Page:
“Brad brings a wealth of experience in and knowledge of Cincinnati politics,” said Michael Needham, Heritage Action’s CEO, in a prepared statement.
“His knowledge of Cincinnati and the surrounding region will be essential to ensuring that the American people’s voices cut through the big-government noise in Washington as we fight to save the America dream,” Needham added.
Prior to his latest gig, Beckett almost had the top job in Butler County government. When Monzel was elected to the Hamilton County commission, Beckett discreetly lined up another job as Butler County administrator. Two commissioners there hatched the plan privately but one abruptly changed his mind a day before Beckett’s employment was to have begun, leaving him without a job.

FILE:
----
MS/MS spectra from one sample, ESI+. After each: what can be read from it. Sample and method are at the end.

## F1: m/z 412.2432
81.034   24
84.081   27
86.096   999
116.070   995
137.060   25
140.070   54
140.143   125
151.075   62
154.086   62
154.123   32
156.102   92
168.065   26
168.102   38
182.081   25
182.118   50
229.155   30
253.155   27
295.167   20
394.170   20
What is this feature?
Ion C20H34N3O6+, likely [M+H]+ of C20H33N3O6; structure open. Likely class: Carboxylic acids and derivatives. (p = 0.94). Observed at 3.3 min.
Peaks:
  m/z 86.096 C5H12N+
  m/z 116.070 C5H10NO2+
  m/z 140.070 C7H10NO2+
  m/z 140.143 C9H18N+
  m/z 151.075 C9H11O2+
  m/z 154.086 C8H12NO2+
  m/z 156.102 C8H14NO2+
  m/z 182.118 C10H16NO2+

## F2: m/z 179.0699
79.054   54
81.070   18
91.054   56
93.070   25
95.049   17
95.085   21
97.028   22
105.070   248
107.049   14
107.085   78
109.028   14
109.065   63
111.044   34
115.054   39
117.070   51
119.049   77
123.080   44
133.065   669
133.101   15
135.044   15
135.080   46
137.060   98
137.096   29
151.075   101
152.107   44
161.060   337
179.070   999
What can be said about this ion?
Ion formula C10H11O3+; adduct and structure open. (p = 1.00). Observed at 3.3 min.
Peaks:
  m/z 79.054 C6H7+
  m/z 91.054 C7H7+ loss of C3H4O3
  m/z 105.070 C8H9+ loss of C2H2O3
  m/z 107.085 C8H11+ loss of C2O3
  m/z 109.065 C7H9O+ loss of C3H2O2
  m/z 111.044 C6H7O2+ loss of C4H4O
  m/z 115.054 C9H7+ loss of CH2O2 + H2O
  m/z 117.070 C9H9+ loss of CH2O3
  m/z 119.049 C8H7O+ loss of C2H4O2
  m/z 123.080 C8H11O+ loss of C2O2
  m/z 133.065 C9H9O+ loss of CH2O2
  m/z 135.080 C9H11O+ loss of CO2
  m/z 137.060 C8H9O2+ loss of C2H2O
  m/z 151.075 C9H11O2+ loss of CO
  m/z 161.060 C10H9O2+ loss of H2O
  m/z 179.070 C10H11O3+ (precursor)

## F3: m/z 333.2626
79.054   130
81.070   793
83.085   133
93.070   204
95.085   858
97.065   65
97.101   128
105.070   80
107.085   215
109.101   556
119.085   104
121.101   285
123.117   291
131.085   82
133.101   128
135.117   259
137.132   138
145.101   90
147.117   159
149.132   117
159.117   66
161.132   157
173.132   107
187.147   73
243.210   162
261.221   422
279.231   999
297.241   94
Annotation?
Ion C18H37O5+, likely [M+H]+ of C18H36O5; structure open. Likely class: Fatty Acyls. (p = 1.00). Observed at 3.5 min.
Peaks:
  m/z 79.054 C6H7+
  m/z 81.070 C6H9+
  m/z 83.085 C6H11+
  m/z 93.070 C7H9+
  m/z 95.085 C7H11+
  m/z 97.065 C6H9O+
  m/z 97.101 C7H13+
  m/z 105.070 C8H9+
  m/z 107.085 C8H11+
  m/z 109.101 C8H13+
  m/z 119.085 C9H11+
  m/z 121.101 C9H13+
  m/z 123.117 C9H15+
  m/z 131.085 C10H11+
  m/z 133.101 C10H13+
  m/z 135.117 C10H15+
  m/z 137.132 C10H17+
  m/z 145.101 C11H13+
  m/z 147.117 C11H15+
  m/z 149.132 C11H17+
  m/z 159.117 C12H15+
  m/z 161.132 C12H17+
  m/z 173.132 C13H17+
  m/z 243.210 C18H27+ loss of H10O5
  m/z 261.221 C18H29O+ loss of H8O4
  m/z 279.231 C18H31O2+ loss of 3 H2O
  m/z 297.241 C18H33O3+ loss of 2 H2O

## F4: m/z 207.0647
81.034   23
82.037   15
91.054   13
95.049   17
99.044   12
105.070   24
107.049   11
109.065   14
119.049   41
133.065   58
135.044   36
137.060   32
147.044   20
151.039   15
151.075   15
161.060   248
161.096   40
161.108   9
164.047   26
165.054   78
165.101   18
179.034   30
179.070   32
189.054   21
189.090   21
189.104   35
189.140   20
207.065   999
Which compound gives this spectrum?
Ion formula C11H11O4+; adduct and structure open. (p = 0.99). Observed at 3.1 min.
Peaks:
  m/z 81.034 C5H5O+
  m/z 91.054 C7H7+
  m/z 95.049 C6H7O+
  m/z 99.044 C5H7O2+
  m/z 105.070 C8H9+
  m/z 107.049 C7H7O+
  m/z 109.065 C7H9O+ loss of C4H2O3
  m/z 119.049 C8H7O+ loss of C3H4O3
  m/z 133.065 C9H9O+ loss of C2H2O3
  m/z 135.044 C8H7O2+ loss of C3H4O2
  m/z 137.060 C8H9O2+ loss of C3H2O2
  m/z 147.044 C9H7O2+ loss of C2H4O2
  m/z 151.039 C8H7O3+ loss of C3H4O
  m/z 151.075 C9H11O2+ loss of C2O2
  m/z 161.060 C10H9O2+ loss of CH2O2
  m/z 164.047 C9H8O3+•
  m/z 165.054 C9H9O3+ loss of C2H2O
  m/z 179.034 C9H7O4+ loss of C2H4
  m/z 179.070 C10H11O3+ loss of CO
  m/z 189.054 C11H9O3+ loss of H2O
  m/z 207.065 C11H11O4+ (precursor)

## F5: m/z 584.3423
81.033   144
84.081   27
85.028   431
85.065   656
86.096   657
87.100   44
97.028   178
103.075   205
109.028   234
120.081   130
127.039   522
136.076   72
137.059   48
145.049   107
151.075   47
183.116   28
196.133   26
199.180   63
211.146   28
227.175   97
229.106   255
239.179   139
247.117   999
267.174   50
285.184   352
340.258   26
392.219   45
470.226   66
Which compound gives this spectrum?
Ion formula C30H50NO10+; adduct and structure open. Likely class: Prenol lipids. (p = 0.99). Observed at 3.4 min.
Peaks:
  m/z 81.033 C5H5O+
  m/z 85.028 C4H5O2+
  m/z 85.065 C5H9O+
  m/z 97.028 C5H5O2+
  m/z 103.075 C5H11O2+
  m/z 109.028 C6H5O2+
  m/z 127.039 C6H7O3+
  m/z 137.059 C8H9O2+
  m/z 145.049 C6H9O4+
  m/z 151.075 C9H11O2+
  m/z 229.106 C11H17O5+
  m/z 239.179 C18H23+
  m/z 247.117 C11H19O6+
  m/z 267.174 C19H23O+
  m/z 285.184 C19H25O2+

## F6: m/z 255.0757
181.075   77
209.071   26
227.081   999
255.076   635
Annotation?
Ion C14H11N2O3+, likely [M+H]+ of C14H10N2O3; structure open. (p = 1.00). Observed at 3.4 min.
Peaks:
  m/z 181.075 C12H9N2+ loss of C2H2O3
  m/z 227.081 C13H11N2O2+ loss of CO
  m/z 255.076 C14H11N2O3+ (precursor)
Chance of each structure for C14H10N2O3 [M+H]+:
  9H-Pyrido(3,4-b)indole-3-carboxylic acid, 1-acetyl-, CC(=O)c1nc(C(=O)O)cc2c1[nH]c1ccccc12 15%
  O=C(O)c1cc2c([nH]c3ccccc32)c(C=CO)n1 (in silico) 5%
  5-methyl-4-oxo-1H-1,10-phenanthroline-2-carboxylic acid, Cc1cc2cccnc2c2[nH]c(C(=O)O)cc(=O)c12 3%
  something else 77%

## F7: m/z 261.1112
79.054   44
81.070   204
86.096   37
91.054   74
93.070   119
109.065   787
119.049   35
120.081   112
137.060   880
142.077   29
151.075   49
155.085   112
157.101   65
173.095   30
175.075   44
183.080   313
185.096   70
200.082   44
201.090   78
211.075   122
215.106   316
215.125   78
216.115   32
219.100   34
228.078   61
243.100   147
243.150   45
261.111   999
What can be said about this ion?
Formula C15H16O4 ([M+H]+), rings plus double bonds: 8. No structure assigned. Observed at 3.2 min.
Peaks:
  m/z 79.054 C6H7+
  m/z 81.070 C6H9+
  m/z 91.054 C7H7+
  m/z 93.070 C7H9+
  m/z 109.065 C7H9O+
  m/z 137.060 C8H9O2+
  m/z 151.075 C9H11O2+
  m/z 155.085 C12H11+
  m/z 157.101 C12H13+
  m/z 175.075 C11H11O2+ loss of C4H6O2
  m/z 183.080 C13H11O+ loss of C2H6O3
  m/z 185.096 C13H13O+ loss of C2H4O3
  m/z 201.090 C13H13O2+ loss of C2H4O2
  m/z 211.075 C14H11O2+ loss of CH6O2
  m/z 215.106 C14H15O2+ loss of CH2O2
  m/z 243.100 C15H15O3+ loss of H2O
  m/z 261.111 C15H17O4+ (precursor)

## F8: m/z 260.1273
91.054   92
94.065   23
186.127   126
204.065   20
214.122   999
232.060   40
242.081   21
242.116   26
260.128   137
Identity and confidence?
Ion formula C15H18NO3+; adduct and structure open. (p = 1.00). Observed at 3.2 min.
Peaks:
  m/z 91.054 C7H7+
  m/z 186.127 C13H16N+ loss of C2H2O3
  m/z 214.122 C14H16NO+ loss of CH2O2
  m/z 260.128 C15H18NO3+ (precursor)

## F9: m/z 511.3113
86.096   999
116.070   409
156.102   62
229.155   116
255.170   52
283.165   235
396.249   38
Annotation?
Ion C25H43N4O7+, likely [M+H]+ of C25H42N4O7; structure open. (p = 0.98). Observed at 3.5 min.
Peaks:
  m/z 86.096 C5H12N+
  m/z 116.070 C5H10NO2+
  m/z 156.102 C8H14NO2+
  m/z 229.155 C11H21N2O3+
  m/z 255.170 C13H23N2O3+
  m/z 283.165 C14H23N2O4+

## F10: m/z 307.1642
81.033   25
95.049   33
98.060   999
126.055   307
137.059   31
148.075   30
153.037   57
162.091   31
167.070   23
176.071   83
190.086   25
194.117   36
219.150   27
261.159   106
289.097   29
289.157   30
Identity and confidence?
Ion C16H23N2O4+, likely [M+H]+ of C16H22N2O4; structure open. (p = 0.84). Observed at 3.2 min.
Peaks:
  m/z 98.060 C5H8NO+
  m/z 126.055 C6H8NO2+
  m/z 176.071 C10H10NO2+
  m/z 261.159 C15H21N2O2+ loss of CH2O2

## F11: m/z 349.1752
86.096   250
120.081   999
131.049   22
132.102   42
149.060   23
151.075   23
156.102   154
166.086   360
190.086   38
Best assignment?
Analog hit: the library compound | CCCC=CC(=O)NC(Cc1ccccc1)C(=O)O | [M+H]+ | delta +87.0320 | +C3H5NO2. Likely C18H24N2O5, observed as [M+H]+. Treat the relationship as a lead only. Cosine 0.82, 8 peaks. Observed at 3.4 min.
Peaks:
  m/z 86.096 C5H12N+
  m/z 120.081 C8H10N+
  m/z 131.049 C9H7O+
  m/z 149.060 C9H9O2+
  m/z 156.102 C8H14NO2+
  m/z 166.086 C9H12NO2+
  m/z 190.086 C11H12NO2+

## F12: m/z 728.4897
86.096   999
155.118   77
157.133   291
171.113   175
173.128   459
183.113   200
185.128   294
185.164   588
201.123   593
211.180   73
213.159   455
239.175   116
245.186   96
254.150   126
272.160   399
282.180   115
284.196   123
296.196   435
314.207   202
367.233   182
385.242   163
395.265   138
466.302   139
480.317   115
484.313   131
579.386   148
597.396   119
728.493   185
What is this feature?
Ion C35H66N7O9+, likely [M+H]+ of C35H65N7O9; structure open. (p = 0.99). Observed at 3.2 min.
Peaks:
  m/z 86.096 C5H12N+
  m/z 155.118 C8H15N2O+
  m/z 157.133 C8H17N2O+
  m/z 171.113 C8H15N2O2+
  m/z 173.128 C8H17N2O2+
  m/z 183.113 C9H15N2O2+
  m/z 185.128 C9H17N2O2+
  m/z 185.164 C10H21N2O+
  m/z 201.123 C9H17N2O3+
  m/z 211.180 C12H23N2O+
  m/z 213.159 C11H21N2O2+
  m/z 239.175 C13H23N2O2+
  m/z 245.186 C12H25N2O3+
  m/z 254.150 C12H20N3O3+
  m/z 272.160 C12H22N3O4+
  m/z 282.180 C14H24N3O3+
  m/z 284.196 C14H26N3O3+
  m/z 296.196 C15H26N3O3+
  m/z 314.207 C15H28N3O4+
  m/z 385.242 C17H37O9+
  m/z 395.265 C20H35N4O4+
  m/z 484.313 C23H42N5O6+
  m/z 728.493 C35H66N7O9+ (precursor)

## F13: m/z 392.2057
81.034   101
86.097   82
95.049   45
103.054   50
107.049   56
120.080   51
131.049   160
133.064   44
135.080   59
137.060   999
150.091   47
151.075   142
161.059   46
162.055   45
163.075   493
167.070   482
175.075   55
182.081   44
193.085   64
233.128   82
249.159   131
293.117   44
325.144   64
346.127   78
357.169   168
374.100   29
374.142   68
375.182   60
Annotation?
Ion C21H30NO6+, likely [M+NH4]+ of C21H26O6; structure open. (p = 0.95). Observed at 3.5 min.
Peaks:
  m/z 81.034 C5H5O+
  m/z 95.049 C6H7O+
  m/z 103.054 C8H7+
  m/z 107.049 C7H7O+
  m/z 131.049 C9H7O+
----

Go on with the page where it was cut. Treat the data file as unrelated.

More recently Beckett has been working at the Apple Store in Kenwood Towne Center and launched The Political Daily Download, a right-leaning blog. Also, he assisted in Tom Brinkman’s unsuccessful campaign to win the Republican nomination to run for the Ohio House 27th District seat.
Founded in 2010, Heritage Action for America is the sister organization to the Heritage Foundation, a conservative think tank. The newer group’s motto is “we hold Congress accountable to conservative principles,” and it was formed mostly because the foundation isn’t allowed to back pieces of legislation due to its tax-exempt status.
One of Heritage Action’s first projects was to organize opposition to the Patient Protection and Affordable Care Act, the health-care reform law pushed by President Obama.
Among Heritage Foundation’s primary donors is Charles Koch, one half of the infamous Koch Brothers duo. They’re the industrialists who helped form the Tea Party movement, which advocates for corporate interests that benefit the brothers and harm the working class.
Also, the Kochs led the push to abolish collective bargaining rights for public-sector labor unions in Ohio, Wisconsin and elsewhere.